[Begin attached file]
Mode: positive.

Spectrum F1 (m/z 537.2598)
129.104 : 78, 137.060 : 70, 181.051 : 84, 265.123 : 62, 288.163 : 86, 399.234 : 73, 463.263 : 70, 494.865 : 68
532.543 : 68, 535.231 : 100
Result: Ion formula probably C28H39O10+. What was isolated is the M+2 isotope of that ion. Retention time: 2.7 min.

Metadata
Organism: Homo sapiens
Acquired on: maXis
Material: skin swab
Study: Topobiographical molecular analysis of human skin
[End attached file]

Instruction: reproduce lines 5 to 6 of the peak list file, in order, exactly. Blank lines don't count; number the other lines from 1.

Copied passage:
Result: Ion formula probably C28H39O10+. What was isolated is the M+2 isotope of that ion. Retention time: 2.7 min.

Metadata